While Hank and Cristobal’s men kick back, guzzle booze, and belt it out on the karaoke, a SWAT team raids the same Dave & Busters they were in earlier in the season. The officers operate dispassionately and without mercy, grabbing a “bunch of Dodgers fans”, beating them, and arresting them, in the episode’s second example of excessive force; both amusingly flippant and abhorrent.
While the police run around like bulls in a china shop, Hank and Cristobal take their workers to the silo, filled with premium, glimmering sand. They stick their tootsies in, run around, and do “sand angels.” Hank asks Cristobal to come with him for one more surprise, but he’s too late in following him: the floor sinks beneath their feet, submerging all of them in sand. Cristobal’s head is left poking out the top, desperately crying for Hank to help him, but he slowly falls under, and we hear his panicked wails muffled by the sand filling his mouth more and more with every screen. Buried did it first, but it’s one of the most horrific scenes in the show to date; it’s a nightmarish dose of vicarious anxiety, directed with a harsh stillness that’s becoming Hader’s trademark.
Everyone else dies, but Cristobal is rescued by Hank, but maybe he would have preferred death over the betrayal: Hank wanted him out so he could kill the workers, as he had to prove himself to the Chechens in order to run LA’s criminal empire. The new boss takes his “taste”, while Hank and Cristobal enjoy the riches. “As long as you’re part of Hank’s family, you’re part of ours,” he’s told.
Cristobal can’t even look at them, and it’s a bitter awakening for him: Hank never wanted to pursue a “legitimate” business – that word alone reeks of naivety to him – and thinks they were both “blinded by the idea of a perfect world” after their escape from Bolivia. It’s not the criminal lifestyle that bothers Cristobal, though – it’s the fact Hank murdered all of those men without a blink of an eye. “They trusted us,” he says, but Hank sees them as nothing but collateral damage. He may be a goofball, but he has the tact of a kingpin.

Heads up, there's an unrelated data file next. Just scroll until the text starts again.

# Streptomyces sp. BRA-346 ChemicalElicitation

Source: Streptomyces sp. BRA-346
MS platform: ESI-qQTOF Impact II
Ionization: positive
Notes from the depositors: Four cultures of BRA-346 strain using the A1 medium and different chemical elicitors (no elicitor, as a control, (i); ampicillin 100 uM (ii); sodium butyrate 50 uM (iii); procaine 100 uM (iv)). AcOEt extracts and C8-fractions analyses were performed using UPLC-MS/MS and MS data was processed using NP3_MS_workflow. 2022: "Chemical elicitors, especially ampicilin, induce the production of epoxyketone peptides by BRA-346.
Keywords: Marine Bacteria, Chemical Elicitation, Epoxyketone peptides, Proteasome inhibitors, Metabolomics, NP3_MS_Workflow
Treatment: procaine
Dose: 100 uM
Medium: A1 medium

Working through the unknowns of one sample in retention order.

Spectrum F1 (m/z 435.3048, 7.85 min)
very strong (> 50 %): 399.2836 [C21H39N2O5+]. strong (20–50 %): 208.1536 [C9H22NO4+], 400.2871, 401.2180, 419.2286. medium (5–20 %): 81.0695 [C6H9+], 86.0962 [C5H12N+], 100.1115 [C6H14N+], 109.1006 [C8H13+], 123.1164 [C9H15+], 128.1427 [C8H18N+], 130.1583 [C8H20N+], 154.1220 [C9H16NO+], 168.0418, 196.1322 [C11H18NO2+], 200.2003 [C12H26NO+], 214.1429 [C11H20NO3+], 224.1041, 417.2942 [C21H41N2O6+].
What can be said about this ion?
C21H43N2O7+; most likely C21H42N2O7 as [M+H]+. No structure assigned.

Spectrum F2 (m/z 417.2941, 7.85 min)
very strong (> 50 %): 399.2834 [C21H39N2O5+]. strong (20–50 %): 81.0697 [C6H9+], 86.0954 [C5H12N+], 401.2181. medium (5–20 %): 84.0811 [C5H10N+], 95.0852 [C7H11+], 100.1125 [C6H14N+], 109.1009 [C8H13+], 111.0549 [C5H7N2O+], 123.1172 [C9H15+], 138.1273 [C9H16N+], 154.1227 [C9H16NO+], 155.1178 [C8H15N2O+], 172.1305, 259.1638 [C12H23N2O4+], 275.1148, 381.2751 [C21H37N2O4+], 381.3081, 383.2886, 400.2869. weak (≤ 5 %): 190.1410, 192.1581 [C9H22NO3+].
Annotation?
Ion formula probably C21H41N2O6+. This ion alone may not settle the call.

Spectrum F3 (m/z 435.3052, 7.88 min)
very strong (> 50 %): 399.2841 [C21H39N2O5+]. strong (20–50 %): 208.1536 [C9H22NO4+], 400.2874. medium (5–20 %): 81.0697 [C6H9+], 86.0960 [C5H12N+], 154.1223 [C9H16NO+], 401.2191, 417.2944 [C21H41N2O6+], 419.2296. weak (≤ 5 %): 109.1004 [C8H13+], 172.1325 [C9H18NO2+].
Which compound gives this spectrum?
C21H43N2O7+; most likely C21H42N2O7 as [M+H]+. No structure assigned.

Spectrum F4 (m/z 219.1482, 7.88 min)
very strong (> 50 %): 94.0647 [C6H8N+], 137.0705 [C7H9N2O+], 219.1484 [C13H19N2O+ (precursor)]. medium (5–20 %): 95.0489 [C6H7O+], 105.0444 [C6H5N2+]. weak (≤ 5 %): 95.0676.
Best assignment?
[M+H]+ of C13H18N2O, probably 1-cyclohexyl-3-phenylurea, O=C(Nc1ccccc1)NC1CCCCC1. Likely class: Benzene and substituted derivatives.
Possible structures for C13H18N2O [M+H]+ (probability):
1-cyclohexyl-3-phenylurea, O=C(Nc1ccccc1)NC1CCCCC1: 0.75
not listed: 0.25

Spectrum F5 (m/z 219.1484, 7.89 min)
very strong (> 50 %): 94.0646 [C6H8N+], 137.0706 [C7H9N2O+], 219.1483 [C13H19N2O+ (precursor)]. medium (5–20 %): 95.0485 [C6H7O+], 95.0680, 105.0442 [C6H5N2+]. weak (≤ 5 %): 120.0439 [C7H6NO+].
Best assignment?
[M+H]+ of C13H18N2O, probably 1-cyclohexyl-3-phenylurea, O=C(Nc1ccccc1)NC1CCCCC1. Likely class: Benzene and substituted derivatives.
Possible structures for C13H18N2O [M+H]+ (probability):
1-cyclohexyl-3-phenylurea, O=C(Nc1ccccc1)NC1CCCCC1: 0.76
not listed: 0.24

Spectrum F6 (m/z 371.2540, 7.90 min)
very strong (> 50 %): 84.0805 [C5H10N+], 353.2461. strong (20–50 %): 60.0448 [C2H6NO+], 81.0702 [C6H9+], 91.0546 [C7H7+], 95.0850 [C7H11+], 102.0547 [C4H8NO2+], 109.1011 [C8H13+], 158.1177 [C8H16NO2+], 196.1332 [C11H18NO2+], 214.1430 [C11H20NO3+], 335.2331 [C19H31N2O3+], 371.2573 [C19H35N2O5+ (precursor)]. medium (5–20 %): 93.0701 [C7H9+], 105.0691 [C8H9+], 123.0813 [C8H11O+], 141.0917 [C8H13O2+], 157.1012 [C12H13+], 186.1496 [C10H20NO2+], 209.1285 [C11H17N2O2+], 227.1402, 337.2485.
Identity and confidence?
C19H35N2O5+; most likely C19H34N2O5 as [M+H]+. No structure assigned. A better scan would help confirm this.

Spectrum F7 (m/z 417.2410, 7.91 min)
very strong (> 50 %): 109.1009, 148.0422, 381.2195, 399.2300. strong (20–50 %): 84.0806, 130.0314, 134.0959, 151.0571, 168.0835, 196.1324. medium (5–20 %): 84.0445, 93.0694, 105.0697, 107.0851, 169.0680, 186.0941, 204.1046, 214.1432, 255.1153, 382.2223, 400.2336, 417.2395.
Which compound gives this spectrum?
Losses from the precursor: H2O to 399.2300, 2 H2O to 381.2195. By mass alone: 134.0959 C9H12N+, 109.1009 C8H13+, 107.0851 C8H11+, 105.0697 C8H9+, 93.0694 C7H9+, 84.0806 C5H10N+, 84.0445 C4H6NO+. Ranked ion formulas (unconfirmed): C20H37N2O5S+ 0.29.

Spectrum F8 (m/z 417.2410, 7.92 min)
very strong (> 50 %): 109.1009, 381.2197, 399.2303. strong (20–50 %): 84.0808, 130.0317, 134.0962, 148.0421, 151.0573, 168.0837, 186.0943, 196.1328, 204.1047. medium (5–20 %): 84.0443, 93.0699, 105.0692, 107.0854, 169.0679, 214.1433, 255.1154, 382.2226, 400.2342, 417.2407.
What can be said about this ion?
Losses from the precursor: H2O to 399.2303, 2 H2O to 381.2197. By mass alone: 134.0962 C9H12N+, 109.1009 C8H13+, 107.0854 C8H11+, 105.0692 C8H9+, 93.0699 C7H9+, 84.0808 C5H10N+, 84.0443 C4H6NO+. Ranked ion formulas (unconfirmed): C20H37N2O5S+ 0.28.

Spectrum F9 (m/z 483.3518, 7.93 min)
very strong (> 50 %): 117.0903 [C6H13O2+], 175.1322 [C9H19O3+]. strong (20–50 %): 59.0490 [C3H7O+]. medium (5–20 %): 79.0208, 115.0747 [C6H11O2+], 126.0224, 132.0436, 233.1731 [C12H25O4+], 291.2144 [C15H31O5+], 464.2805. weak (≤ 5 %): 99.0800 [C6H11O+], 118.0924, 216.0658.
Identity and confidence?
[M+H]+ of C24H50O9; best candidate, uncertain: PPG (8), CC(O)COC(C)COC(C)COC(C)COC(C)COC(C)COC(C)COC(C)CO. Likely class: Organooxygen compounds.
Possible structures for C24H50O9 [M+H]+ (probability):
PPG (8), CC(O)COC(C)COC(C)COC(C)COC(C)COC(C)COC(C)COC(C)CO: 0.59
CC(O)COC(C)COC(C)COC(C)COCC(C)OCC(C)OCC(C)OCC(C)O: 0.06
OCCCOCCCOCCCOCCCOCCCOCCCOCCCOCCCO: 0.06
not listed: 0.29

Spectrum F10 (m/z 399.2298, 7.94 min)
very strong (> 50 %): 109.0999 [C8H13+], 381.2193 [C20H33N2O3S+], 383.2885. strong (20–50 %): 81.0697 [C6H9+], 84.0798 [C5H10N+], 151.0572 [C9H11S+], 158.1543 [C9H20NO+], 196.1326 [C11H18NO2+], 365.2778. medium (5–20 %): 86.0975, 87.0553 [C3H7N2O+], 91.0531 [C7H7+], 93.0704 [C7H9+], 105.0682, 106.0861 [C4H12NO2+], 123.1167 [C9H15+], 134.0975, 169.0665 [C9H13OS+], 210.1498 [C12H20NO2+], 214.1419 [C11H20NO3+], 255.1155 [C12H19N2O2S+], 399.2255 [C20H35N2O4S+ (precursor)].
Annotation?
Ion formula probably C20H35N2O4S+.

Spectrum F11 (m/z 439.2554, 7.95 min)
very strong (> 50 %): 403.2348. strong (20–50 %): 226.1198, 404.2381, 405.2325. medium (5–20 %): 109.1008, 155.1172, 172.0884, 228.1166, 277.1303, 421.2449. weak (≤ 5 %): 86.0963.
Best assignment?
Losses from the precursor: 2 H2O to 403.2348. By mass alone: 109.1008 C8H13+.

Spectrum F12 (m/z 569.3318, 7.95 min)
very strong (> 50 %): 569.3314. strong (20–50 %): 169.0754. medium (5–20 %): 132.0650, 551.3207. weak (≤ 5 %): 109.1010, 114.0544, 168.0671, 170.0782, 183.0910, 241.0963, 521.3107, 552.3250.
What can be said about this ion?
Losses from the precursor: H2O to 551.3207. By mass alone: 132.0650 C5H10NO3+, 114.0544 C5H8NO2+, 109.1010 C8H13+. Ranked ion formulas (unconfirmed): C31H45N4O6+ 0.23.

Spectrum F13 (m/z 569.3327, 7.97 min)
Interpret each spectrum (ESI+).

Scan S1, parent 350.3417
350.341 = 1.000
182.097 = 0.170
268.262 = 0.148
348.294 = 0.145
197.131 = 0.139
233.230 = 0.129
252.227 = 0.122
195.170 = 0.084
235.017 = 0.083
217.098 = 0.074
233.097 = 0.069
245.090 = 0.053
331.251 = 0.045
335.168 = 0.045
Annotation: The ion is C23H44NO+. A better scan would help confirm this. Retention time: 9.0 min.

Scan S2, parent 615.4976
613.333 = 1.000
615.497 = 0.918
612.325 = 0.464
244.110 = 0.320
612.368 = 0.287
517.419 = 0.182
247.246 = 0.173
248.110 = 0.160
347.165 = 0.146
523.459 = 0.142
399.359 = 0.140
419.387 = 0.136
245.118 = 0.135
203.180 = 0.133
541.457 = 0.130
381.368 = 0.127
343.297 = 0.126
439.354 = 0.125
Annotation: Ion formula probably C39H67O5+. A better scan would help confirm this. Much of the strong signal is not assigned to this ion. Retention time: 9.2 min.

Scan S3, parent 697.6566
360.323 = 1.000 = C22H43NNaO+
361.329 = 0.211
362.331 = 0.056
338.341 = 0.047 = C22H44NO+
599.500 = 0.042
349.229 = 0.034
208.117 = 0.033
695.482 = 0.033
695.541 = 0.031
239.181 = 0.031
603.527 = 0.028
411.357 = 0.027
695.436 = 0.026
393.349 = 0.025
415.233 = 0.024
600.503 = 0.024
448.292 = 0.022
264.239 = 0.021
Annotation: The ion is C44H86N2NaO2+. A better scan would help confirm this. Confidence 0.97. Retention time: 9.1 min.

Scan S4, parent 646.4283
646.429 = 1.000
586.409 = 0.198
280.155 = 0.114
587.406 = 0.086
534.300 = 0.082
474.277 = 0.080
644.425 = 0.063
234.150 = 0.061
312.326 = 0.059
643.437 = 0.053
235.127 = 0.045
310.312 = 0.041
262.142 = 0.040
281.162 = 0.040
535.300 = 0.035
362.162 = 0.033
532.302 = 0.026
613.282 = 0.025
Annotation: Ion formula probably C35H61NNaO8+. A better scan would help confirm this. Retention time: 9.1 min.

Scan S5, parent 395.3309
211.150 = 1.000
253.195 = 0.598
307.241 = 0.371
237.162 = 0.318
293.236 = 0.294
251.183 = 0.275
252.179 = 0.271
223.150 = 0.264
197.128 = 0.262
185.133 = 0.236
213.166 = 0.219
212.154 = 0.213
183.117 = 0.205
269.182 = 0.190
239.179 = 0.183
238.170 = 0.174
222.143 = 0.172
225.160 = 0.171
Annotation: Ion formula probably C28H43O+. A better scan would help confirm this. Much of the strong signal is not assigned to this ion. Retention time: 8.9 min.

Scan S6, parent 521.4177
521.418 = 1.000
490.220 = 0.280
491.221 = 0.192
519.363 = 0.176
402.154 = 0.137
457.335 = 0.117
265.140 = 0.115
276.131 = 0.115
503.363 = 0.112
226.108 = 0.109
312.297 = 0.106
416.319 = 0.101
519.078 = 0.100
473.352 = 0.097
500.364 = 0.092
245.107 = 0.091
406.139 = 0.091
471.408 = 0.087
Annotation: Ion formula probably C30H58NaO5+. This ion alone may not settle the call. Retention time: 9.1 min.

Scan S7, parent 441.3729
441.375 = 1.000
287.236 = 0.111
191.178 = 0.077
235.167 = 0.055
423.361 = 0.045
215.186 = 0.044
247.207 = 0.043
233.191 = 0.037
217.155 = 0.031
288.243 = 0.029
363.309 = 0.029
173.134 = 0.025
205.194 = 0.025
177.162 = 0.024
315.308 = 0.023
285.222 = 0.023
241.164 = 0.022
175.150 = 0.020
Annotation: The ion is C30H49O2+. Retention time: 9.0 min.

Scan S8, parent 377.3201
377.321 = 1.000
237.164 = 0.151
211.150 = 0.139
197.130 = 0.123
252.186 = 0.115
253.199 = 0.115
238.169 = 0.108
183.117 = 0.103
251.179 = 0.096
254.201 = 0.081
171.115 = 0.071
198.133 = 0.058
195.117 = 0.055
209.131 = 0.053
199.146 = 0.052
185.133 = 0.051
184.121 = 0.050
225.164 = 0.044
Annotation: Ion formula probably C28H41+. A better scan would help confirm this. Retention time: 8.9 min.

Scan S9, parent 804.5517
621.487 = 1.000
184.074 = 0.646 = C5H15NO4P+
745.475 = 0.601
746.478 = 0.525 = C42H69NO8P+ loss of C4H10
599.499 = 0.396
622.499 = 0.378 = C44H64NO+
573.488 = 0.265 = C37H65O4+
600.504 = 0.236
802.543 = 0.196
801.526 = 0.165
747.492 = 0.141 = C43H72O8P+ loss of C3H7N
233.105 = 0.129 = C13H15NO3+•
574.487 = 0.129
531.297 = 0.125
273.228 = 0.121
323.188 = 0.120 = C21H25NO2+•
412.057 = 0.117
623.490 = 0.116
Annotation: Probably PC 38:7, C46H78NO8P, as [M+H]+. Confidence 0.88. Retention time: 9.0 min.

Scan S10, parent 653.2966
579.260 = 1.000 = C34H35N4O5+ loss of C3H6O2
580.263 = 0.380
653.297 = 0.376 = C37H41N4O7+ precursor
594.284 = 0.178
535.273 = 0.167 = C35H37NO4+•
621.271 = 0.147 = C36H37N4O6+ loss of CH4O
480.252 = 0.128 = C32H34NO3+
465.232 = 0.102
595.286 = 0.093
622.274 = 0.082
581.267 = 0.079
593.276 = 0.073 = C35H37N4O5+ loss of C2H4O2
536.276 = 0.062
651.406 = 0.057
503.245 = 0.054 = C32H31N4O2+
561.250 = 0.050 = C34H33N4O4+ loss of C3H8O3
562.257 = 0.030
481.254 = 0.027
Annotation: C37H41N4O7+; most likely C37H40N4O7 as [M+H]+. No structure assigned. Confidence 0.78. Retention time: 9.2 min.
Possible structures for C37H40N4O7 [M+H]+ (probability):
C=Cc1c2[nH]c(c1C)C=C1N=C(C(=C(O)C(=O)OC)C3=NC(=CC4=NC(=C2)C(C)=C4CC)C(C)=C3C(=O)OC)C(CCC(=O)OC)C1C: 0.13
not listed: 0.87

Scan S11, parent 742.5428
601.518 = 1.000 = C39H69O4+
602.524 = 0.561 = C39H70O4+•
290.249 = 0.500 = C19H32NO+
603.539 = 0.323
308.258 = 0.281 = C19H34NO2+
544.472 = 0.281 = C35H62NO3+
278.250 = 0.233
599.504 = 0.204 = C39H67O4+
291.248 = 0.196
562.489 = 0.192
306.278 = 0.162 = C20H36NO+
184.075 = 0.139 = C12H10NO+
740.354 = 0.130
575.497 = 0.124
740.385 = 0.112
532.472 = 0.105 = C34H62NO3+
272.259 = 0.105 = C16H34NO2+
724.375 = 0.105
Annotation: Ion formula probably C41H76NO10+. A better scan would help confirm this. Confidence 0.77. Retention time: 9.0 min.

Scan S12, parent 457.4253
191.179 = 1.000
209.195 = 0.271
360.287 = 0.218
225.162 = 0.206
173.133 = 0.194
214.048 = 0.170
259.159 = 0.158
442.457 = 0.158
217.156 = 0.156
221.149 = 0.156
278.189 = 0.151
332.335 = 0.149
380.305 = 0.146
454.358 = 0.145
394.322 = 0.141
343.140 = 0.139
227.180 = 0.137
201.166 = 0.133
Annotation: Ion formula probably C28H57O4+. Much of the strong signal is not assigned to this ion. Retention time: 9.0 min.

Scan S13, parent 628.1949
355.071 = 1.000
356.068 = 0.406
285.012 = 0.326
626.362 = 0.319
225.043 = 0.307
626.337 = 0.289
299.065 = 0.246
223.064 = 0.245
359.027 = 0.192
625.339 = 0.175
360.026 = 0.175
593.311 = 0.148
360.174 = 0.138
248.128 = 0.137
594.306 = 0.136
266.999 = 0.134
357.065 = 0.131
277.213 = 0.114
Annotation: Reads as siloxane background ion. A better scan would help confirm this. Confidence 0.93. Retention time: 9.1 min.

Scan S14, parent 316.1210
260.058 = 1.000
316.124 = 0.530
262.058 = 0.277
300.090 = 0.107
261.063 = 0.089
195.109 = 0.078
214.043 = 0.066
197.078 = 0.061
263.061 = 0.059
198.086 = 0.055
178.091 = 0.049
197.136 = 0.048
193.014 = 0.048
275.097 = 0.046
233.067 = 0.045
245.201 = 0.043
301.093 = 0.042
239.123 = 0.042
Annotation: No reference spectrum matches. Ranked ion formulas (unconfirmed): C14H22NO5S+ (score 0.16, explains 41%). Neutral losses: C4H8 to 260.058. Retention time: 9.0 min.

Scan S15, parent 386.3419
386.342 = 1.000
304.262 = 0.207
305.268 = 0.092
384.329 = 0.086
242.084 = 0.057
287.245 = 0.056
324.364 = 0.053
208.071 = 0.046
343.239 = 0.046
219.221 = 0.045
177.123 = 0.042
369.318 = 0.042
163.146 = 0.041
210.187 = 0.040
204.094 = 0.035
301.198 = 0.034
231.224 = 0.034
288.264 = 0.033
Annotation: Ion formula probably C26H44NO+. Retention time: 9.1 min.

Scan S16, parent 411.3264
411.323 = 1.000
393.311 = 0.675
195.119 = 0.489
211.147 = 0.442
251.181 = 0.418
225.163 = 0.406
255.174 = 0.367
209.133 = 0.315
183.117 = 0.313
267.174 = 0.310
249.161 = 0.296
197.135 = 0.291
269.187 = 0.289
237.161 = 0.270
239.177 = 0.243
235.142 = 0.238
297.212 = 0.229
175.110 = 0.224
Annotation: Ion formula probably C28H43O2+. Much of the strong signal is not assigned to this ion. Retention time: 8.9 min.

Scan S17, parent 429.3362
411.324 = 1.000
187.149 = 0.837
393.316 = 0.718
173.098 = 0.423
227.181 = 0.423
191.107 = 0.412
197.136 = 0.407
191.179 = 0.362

It’s too much for Cristobal. As he tries to storm out, Hank catches himself in the middle of a threat. “You can’t leave… because you know too much,” he says, with his imposing tone buckling under the reality of what that actually means. Cristobal walks out to his car, and Hank hysterically begs him to stay, to no avail. As he sits down in the house, he starts crying – not because Cristobal left, but because he was killed for trying to go. “I’m sorry Hank. Our hope was that wouldn’t happen,” he’s told as he mourns the love of his life. Barry’s had its fair share of cold-blooded moments, but this ranks among its most shocking.
Barry and Sally reunite
After helping Kristen, her agent offers Sally a job: $70,000 per movie, and he’ll help her get her career back on track. She says she’ll think about it, but she doesn’t have any time to give it some thought. She discovers that Barry has escaped just as the helicopter flies above her. Just like the PTSD choppers at the beginning of Apocalypse Now, the roar of the rotors takes everyone back to that scary place; for Sally, it’ll be the moment she took someone’s life.
Kristen offers to let her stay with her that night, but Sally turns her down. She suddenly seems more timid; not relaxed, but she’s not bothered by the news. As she returns home, Jim Moss is sitting outside her apartment. Sally walks in and calls out Barry’s name, and he emerges from the shadows. Before he can really get into pleading for her forgiveness, she cuts him off. “Let’s go,” she says, to which he reacts: “Really?”
We cut to that endless field in the Midwest again. Two boys, John and Travis, are fighting over the fact one of them doesn’t know what Call of Duty is. An unknown man breaks up the skirmish and one of the boys heads back to his house, a lonely home short of a white picket fence. Inside, he grabs a can of beer to numb the pain of his head, and then comes the knock-back reveal: he’s the child of Sally and Barry, who are now much older. “I’ll go talk to him,” he says.
Barry Season 4 Episode 4 review score: 4/5
Barry takes a backseat role in his show while his victims (and targets) struggle in the wake of his escape. Hader’s presence as a character is missed, but this is a particularly traumatic, evocative chapter in this increasingly grim story.
Barry Season 4 Episodes 1-3 are streaming on HBO now. Check out the rest of our coverage below:
Barry Season 4 cast | Episodes 1 & 2 review | Episode 3 review | What time is Barry out on HBO? | Will there be a Barry Season 5? | How many episodes are there in Barry Season 4?